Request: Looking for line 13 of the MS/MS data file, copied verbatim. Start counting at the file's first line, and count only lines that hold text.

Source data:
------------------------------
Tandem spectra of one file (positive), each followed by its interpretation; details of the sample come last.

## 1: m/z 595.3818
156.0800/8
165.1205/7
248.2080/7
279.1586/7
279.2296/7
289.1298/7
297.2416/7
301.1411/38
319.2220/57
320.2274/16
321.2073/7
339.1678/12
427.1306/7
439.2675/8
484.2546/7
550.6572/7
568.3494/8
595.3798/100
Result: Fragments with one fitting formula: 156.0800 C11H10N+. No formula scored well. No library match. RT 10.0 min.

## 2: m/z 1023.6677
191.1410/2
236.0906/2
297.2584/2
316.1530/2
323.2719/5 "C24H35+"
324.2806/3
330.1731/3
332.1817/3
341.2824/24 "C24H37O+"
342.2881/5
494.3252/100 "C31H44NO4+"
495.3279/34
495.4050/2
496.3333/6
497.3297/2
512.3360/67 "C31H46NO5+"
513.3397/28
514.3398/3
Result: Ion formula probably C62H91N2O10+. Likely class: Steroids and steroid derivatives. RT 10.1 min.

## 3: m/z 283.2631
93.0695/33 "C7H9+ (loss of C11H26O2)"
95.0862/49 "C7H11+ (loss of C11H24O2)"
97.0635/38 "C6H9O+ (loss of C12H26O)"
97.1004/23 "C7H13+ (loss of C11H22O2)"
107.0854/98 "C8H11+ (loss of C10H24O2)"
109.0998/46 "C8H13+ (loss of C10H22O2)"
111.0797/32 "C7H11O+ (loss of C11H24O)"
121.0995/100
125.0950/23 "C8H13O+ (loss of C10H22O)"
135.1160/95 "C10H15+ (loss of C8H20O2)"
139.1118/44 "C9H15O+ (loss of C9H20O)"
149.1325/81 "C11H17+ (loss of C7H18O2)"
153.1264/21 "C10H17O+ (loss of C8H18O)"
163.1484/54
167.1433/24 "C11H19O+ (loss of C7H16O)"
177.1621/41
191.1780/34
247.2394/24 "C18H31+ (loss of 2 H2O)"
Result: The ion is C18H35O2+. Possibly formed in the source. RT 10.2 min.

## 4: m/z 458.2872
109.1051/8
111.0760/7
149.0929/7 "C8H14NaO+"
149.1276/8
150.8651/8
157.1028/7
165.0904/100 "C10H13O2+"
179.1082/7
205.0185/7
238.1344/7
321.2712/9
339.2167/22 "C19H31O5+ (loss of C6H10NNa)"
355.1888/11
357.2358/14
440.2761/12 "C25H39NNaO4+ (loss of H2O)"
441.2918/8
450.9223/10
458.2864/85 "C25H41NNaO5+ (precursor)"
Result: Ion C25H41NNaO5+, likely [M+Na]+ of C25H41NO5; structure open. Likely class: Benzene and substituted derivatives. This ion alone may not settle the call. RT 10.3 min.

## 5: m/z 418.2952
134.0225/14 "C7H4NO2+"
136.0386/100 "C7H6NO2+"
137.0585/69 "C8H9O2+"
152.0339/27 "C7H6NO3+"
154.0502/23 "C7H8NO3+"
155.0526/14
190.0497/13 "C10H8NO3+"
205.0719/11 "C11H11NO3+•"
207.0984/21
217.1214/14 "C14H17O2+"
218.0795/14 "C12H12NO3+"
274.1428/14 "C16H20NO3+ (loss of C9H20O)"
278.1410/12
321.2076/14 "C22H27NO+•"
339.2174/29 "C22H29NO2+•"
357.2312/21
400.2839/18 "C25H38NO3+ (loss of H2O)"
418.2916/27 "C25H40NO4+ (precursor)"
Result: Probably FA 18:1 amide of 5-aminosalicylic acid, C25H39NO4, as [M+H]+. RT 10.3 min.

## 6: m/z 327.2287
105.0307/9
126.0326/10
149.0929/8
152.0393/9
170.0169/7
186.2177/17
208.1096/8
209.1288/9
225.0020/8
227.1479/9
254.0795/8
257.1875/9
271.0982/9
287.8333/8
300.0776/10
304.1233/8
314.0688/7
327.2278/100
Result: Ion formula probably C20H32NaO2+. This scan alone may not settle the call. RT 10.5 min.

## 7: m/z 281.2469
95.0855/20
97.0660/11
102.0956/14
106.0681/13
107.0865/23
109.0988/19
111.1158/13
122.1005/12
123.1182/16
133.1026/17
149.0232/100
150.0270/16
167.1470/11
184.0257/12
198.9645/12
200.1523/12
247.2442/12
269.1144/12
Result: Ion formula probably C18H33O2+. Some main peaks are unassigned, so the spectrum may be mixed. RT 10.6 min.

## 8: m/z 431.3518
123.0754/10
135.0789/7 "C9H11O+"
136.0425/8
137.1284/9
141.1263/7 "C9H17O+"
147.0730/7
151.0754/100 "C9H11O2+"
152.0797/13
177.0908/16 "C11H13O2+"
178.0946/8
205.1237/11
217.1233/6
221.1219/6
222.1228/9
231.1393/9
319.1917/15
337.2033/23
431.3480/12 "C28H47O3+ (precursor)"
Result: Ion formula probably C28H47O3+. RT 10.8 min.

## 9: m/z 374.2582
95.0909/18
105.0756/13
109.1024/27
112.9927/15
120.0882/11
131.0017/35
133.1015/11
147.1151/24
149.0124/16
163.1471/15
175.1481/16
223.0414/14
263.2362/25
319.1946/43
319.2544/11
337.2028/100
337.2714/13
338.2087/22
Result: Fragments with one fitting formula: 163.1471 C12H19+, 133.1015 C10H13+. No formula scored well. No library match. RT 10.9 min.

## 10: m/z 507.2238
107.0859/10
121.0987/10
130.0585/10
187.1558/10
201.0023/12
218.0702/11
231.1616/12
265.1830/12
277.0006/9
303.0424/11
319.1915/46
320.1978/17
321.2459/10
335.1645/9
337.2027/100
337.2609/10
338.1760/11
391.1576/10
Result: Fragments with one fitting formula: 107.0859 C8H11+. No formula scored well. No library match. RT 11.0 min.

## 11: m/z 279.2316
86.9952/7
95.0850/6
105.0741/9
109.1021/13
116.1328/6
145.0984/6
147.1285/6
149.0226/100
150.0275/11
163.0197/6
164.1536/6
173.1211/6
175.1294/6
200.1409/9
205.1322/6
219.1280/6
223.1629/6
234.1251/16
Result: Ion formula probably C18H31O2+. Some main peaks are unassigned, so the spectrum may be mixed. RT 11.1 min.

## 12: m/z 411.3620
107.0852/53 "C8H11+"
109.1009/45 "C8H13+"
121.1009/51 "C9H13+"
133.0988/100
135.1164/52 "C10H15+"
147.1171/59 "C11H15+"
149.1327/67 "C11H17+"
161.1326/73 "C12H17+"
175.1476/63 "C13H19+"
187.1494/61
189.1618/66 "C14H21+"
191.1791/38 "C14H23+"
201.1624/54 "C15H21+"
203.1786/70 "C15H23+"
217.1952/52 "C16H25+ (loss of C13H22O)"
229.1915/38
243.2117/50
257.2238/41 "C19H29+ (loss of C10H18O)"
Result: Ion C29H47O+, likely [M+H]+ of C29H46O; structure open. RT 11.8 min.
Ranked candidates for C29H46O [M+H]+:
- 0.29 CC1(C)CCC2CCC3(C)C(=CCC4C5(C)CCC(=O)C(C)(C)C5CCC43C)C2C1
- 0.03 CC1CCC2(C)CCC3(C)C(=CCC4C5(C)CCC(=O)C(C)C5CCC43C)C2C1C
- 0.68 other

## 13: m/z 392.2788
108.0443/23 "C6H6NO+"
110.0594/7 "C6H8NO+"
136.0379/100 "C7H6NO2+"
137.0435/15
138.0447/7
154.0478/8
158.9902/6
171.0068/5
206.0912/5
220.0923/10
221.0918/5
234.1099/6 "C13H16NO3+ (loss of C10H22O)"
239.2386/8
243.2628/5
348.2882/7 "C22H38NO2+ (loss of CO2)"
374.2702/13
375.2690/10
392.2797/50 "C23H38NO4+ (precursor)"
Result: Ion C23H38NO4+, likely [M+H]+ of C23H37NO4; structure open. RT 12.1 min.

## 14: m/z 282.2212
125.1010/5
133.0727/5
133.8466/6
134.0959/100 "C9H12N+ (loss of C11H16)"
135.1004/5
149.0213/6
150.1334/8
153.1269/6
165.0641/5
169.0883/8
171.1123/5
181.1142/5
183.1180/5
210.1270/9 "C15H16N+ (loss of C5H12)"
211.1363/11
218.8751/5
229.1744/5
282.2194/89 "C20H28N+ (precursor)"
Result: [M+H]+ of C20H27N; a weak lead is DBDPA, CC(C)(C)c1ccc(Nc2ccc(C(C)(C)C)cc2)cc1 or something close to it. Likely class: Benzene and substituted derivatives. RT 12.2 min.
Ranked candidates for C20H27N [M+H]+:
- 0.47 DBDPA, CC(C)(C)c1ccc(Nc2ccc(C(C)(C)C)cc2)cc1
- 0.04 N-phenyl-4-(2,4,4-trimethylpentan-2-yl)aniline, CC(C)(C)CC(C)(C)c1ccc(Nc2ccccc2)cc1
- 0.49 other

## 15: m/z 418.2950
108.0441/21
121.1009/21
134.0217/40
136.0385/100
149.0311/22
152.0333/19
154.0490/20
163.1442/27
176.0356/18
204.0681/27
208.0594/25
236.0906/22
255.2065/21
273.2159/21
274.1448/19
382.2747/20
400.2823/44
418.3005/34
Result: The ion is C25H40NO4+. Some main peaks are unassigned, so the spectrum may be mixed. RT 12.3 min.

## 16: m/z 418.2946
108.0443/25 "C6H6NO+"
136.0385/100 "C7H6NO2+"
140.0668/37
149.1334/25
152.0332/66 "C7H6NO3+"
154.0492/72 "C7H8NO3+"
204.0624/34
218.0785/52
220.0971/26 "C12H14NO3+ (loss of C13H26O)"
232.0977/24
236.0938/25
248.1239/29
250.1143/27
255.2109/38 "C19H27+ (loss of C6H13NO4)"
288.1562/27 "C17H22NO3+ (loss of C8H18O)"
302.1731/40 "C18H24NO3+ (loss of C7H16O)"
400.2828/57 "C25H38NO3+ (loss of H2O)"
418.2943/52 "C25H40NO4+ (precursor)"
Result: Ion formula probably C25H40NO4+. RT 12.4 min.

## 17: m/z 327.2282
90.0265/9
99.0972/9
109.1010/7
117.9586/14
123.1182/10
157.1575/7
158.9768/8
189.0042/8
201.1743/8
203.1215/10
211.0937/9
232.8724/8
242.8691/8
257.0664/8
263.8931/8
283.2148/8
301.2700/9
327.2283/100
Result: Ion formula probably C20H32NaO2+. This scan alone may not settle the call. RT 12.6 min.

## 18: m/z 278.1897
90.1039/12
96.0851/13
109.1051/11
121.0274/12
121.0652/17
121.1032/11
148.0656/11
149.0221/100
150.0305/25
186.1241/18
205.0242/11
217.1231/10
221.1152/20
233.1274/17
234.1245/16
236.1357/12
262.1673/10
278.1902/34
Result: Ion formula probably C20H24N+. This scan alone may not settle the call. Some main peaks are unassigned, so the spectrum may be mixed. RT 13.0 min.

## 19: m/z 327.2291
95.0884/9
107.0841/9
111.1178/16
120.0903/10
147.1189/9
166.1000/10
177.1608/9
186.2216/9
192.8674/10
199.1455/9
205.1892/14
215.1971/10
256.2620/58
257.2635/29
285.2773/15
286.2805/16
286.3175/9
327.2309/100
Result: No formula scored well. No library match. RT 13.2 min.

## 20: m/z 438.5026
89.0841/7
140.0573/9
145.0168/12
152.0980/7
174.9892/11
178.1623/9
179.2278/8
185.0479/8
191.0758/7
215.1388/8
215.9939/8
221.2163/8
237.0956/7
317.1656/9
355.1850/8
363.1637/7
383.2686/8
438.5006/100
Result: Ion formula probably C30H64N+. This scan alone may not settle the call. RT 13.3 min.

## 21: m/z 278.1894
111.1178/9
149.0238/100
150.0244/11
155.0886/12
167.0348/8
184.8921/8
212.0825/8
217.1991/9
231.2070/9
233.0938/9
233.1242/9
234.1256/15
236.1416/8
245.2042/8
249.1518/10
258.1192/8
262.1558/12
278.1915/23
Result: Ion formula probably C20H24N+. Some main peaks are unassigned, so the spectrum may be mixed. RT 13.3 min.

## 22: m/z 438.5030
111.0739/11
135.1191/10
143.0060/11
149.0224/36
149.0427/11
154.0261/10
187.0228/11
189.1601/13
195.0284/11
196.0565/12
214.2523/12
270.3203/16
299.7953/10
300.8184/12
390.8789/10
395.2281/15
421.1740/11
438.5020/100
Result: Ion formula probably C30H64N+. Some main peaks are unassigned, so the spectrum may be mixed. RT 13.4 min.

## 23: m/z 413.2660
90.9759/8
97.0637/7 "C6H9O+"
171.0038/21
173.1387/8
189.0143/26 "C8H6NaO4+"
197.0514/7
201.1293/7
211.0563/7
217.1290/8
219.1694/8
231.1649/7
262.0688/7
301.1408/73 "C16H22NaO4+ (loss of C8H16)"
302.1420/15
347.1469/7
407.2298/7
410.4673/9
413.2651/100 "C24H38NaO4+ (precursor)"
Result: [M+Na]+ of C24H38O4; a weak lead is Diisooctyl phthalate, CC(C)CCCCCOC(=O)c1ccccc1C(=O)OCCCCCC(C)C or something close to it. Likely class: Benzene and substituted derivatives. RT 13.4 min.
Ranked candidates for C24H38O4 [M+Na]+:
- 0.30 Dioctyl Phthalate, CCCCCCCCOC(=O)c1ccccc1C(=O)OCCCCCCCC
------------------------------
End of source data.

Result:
321.2073/7